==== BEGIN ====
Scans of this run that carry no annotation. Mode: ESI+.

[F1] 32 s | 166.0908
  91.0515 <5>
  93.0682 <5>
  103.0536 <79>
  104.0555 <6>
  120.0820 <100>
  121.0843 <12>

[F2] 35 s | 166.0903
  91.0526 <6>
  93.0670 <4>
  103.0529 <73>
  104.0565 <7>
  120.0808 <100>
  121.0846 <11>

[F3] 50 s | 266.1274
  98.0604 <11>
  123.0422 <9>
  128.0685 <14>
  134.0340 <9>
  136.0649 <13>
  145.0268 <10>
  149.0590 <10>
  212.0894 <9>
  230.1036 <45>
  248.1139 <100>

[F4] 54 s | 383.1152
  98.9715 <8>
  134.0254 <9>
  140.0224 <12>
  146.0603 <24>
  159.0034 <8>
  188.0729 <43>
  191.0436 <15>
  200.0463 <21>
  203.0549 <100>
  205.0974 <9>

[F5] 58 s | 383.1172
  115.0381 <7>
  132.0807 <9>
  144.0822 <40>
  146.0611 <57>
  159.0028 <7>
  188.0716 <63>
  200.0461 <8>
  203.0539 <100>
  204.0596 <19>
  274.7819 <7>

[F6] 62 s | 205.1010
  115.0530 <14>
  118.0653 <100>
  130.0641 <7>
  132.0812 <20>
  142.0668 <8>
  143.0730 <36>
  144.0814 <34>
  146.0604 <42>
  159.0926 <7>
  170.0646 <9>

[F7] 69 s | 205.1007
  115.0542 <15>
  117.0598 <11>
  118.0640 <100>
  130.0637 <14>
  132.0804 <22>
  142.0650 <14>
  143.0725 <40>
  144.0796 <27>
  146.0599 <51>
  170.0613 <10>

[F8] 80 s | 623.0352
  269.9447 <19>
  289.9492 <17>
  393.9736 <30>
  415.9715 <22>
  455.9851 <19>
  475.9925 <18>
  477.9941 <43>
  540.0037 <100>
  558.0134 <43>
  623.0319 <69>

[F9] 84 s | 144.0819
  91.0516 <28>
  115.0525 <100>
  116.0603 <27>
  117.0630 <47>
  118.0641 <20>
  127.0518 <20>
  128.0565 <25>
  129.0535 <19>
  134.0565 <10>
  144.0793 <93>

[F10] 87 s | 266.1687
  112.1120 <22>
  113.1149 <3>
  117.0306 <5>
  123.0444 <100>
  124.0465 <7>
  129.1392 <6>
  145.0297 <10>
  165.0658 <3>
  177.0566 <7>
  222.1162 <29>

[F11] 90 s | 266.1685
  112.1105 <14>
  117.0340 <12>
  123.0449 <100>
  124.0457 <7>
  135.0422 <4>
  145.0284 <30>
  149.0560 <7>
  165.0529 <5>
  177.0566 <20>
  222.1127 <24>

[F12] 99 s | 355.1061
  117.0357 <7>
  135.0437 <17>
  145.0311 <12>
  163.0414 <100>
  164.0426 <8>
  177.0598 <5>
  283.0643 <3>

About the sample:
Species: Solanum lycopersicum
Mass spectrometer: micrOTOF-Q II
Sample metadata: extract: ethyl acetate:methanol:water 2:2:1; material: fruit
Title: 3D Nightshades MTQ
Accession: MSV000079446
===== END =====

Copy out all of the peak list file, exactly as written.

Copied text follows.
Scans of this run that carry no annotation. Mode: ESI+.

[F1] 32 s | 166.0908
  91.0515 <5>
  93.0682 <5>
  103.0536 <79>
  104.0555 <6>
  120.0820 <100>
  121.0843 <12>

[F2] 35 s | 166.0903
  91.0526 <6>
  93.0670 <4>
  103.0529 <73>
  104.0565 <7>
  120.0808 <100>
  121.0846 <11>

[F3] 50 s | 266.1274
  98.0604 <11>
  123.0422 <9>
  128.0685 <14>
  134.0340 <9>
  136.0649 <13>
  145.0268 <10>
  149.0590 <10>
  212.0894 <9>
  230.1036 <45>
  248.1139 <100>

[F4] 54 s | 383.1152
  98.9715 <8>
  134.0254 <9>
  140.0224 <12>
  146.0603 <24>
  159.0034 <8>
  188.0729 <43>
  191.0436 <15>
  200.0463 <21>
  203.0549 <100>
  205.0974 <9>

[F5] 58 s | 383.1172
  115.0381 <7>
  132.0807 <9>
  144.0822 <40>
  146.0611 <57>
  159.0028 <7>
  188.0716 <63>
  200.0461 <8>
  203.0539 <100>
  204.0596 <19>
  274.7819 <7>

[F6] 62 s | 205.1010
  115.0530 <14>
  118.0653 <100>
  130.0641 <7>
  132.0812 <20>
  142.0668 <8>
  143.0730 <36>
  144.0814 <34>
  146.0604 <42>
  159.0926 <7>
  170.0646 <9>

[F7] 69 s | 205.1007
  115.0542 <15>
  117.0598 <11>
  118.0640 <100>
  130.0637 <14>
  132.0804 <22>
  142.0650 <14>
  143.0725 <40>
  144.0796 <27>
  146.0599 <51>
  170.0613 <10>

[F8] 80 s | 623.0352
  269.9447 <19>
  289.9492 <17>
  393.9736 <30>
  415.9715 <22>
  455.9851 <19>
  475.9925 <18>
  477.9941 <43>
  540.0037 <100>
  558.0134 <43>
  623.0319 <69>

[F9] 84 s | 144.0819
  91.0516 <28>
  115.0525 <100>
  116.0603 <27>
  117.0630 <47>
  118.0641 <20>
  127.0518 <20>
  128.0565 <25>
  129.0535 <19>
  134.0565 <10>
  144.0793 <93>

[F10] 87 s | 266.1687
  112.1120 <22>
  113.1149 <3>
  117.0306 <5>
  123.0444 <100>
  124.0465 <7>
  129.1392 <6>
  145.0297 <10>
  165.0658 <3>
  177.0566 <7>
  222.1162 <29>

[F11] 90 s | 266.1685
  112.1105 <14>
  117.0340 <12>
  123.0449 <100>
  124.0457 <7>
  135.0422 <4>
  145.0284 <30>
  149.0560 <7>
  165.0529 <5>
  177.0566 <20>
  222.1127 <24>

[F12] 99 s | 355.1061
  117.0357 <7>
  135.0437 <17>
  145.0311 <12>
  163.0414 <100>
  164.0426 <8>
  177.0598 <5>
  283.0643 <3>

About the sample:
Species: Solanum lycopersicum
Mass spectrometer: micrOTOF-Q II
Sample metadata: extract: ethyl acetate:methanol:water 2:2:1; material: fruit
Title: 3D Nightshades MTQ
Accession: MSV000079446